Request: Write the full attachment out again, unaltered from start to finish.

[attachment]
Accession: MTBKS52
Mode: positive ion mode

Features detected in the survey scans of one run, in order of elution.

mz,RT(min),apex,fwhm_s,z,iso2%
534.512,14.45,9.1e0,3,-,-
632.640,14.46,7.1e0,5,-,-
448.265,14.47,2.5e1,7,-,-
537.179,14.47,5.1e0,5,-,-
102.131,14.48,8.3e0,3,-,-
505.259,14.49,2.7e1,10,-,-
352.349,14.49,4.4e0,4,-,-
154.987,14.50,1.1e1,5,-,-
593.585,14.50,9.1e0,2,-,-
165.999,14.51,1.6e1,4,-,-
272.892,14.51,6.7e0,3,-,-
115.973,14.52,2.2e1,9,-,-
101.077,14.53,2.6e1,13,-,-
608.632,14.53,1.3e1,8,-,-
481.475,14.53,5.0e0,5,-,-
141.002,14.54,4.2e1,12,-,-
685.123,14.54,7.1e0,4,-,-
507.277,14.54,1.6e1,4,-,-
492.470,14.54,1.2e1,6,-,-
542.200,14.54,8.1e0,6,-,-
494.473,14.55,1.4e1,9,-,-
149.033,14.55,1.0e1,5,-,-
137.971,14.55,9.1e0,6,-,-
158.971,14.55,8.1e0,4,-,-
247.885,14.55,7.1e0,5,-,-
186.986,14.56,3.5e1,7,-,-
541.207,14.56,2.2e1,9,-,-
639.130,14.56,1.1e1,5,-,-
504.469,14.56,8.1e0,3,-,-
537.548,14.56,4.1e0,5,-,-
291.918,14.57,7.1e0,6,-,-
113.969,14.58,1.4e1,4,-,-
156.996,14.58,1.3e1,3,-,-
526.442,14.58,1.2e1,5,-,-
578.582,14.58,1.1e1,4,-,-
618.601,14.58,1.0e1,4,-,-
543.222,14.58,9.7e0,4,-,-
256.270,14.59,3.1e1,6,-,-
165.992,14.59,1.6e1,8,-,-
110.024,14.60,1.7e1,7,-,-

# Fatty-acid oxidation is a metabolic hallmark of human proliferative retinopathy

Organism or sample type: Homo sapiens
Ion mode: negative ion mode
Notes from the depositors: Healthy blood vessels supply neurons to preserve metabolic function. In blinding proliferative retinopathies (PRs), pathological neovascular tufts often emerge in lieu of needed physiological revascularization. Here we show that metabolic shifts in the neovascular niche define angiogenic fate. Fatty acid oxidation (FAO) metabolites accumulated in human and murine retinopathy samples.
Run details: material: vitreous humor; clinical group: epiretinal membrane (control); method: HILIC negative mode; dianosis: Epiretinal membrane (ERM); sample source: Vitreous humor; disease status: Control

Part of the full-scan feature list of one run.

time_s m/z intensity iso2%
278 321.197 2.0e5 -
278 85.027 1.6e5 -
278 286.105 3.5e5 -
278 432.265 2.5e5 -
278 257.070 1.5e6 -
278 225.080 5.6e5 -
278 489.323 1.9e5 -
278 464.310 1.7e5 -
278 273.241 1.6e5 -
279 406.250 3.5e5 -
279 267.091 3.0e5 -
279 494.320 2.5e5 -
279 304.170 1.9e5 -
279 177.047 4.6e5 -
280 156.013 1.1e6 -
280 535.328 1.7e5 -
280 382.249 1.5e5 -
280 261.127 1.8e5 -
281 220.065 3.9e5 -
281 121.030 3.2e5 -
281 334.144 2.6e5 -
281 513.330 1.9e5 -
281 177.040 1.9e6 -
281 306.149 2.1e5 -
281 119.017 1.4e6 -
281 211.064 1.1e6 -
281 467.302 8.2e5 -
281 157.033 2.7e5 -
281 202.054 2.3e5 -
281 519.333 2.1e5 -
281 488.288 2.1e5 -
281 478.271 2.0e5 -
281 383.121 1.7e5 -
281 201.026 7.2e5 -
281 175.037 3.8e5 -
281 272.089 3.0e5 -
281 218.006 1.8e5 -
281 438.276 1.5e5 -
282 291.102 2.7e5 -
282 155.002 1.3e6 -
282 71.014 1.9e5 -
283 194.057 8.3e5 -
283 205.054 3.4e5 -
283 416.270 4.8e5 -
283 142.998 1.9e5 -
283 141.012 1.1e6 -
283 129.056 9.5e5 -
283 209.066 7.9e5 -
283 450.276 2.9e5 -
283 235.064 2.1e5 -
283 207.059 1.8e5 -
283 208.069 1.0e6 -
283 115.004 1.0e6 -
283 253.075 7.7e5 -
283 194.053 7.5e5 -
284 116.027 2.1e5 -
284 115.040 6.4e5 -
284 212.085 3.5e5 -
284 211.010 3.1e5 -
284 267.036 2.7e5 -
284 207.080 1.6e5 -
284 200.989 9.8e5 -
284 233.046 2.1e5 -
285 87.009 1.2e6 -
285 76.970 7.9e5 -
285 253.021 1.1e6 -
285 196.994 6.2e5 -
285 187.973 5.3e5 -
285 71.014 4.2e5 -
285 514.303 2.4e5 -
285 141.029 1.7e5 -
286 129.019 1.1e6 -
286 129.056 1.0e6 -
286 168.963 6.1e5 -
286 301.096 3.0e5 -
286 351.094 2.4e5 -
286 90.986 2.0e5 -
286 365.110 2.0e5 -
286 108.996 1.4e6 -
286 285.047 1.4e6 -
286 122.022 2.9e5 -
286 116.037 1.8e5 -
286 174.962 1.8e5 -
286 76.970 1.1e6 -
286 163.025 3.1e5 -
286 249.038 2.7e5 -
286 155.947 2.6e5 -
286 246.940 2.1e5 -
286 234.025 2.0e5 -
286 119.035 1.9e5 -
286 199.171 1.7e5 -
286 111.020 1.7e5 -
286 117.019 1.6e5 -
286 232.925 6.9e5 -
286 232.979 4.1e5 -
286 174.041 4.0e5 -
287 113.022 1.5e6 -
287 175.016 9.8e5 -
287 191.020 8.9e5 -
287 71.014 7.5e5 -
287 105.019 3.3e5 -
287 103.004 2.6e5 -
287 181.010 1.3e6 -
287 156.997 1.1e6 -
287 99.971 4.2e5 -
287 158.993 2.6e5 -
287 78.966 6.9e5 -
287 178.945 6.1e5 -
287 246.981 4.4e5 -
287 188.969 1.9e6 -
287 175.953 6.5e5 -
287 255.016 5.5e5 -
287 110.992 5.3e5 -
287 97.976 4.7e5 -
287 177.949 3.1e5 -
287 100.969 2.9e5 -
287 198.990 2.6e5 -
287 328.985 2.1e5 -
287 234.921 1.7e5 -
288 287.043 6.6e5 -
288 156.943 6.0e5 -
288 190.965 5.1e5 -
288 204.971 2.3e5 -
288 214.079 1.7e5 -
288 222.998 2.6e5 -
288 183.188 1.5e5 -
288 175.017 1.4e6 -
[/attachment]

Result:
Accession: MTBKS52
Mode: positive ion mode

Features detected in the survey scans of one run, in order of elution.

mz,RT(min),apex,fwhm_s,z,iso2%
534.512,14.45,9.1e0,3,-,-
632.640,14.46,7.1e0,5,-,-
448.265,14.47,2.5e1,7,-,-
537.179,14.47,5.1e0,5,-,-
102.131,14.48,8.3e0,3,-,-
505.259,14.49,2.7e1,10,-,-
352.349,14.49,4.4e0,4,-,-
154.987,14.50,1.1e1,5,-,-
593.585,14.50,9.1e0,2,-,-
165.999,14.51,1.6e1,4,-,-
272.892,14.51,6.7e0,3,-,-
115.973,14.52,2.2e1,9,-,-
101.077,14.53,2.6e1,13,-,-
608.632,14.53,1.3e1,8,-,-
481.475,14.53,5.0e0,5,-,-
141.002,14.54,4.2e1,12,-,-
685.123,14.54,7.1e0,4,-,-
507.277,14.54,1.6e1,4,-,-
492.470,14.54,1.2e1,6,-,-
542.200,14.54,8.1e0,6,-,-
494.473,14.55,1.4e1,9,-,-
149.033,14.55,1.0e1,5,-,-
137.971,14.55,9.1e0,6,-,-
158.971,14.55,8.1e0,4,-,-
247.885,14.55,7.1e0,5,-,-
186.986,14.56,3.5e1,7,-,-
541.207,14.56,2.2e1,9,-,-
639.130,14.56,1.1e1,5,-,-
504.469,14.56,8.1e0,3,-,-
537.548,14.56,4.1e0,5,-,-
291.918,14.57,7.1e0,6,-,-
113.969,14.58,1.4e1,4,-,-
156.996,14.58,1.3e1,3,-,-
526.442,14.58,1.2e1,5,-,-
578.582,14.58,1.1e1,4,-,-
618.601,14.58,1.0e1,4,-,-
543.222,14.58,9.7e0,4,-,-
256.270,14.59,3.1e1,6,-,-
165.992,14.59,1.6e1,8,-,-
110.024,14.60,1.7e1,7,-,-

# Fatty-acid oxidation is a metabolic hallmark of human proliferative retinopathy

Organism or sample type: Homo sapiens
Ion mode: negative ion mode
Notes from the depositors: Healthy blood vessels supply neurons to preserve metabolic function. In blinding proliferative retinopathies (PRs), pathological neovascular tufts often emerge in lieu of needed physiological revascularization. Here we show that metabolic shifts in the neovascular niche define angiogenic fate. Fatty acid oxidation (FAO) metabolites accumulated in human and murine retinopathy samples.
Run details: material: vitreous humor; clinical group: epiretinal membrane (control); method: HILIC negative mode; dianosis: Epiretinal membrane (ERM); sample source: Vitreous humor; disease status: Control

Part of the full-scan feature list of one run.

time_s m/z intensity iso2%
278 321.197 2.0e5 -
278 85.027 1.6e5 -
278 286.105 3.5e5 -
278 432.265 2.5e5 -
278 257.070 1.5e6 -
278 225.080 5.6e5 -
278 489.323 1.9e5 -
278 464.310 1.7e5 -
278 273.241 1.6e5 -
279 406.250 3.5e5 -
279 267.091 3.0e5 -
279 494.320 2.5e5 -
279 304.170 1.9e5 -
279 177.047 4.6e5 -
280 156.013 1.1e6 -
280 535.328 1.7e5 -
280 382.249 1.5e5 -
280 261.127 1.8e5 -
281 220.065 3.9e5 -
281 121.030 3.2e5 -
281 334.144 2.6e5 -
281 513.330 1.9e5 -
281 177.040 1.9e6 -
281 306.149 2.1e5 -
281 119.017 1.4e6 -
281 211.064 1.1e6 -
281 467.302 8.2e5 -
281 157.033 2.7e5 -
281 202.054 2.3e5 -
281 519.333 2.1e5 -
281 488.288 2.1e5 -
281 478.271 2.0e5 -
281 383.121 1.7e5 -
281 201.026 7.2e5 -
281 175.037 3.8e5 -
281 272.089 3.0e5 -
281 218.006 1.8e5 -
281 438.276 1.5e5 -
282 291.102 2.7e5 -
282 155.002 1.3e6 -
282 71.014 1.9e5 -
283 194.057 8.3e5 -
283 205.054 3.4e5 -
283 416.270 4.8e5 -
283 142.998 1.9e5 -
283 141.012 1.1e6 -
283 129.056 9.5e5 -
283 209.066 7.9e5 -
283 450.276 2.9e5 -
283 235.064 2.1e5 -
283 207.059 1.8e5 -
283 208.069 1.0e6 -
283 115.004 1.0e6 -
283 253.075 7.7e5 -
283 194.053 7.5e5 -
284 116.027 2.1e5 -
284 115.040 6.4e5 -
284 212.085 3.5e5 -
284 211.010 3.1e5 -
284 267.036 2.7e5 -
284 207.080 1.6e5 -
284 200.989 9.8e5 -
284 233.046 2.1e5 -
285 87.009 1.2e6 -
285 76.970 7.9e5 -
285 253.021 1.1e6 -
285 196.994 6.2e5 -
285 187.973 5.3e5 -
285 71.014 4.2e5 -
285 514.303 2.4e5 -
285 141.029 1.7e5 -
286 129.019 1.1e6 -
286 129.056 1.0e6 -
286 168.963 6.1e5 -
286 301.096 3.0e5 -
286 351.094 2.4e5 -
286 90.986 2.0e5 -
286 365.110 2.0e5 -
286 108.996 1.4e6 -
286 285.047 1.4e6 -
286 122.022 2.9e5 -
286 116.037 1.8e5 -
286 174.962 1.8e5 -
286 76.970 1.1e6 -
286 163.025 3.1e5 -
286 249.038 2.7e5 -
286 155.947 2.6e5 -
286 246.940 2.1e5 -
286 234.025 2.0e5 -
286 119.035 1.9e5 -
286 199.171 1.7e5 -
286 111.020 1.7e5 -
286 117.019 1.6e5 -
286 232.925 6.9e5 -
286 232.979 4.1e5 -
286 174.041 4.0e5 -
287 113.022 1.5e6 -
287 175.016 9.8e5 -
287 191.020 8.9e5 -
287 71.014 7.5e5 -
287 105.019 3.3e5 -
287 103.004 2.6e5 -
287 181.010 1.3e6 -
287 156.997 1.1e6 -
287 99.971 4.2e5 -
287 158.993 2.6e5 -
287 78.966 6.9e5 -
287 178.945 6.1e5 -
287 246.981 4.4e5 -
287 188.969 1.9e6 -
287 175.953 6.5e5 -
287 255.016 5.5e5 -
287 110.992 5.3e5 -
287 97.976 4.7e5 -
287 177.949 3.1e5 -
287 100.969 2.9e5 -
287 198.990 2.6e5 -
287 328.985 2.1e5 -
287 234.921 1.7e5 -
288 287.043 6.6e5 -
288 156.943 6.0e5 -
288 190.965 5.1e5 -
288 204.971 2.3e5 -
288 214.079 1.7e5 -
288 222.998 2.6e5 -
288 183.188 1.5e5 -
288 175.017 1.4e6 -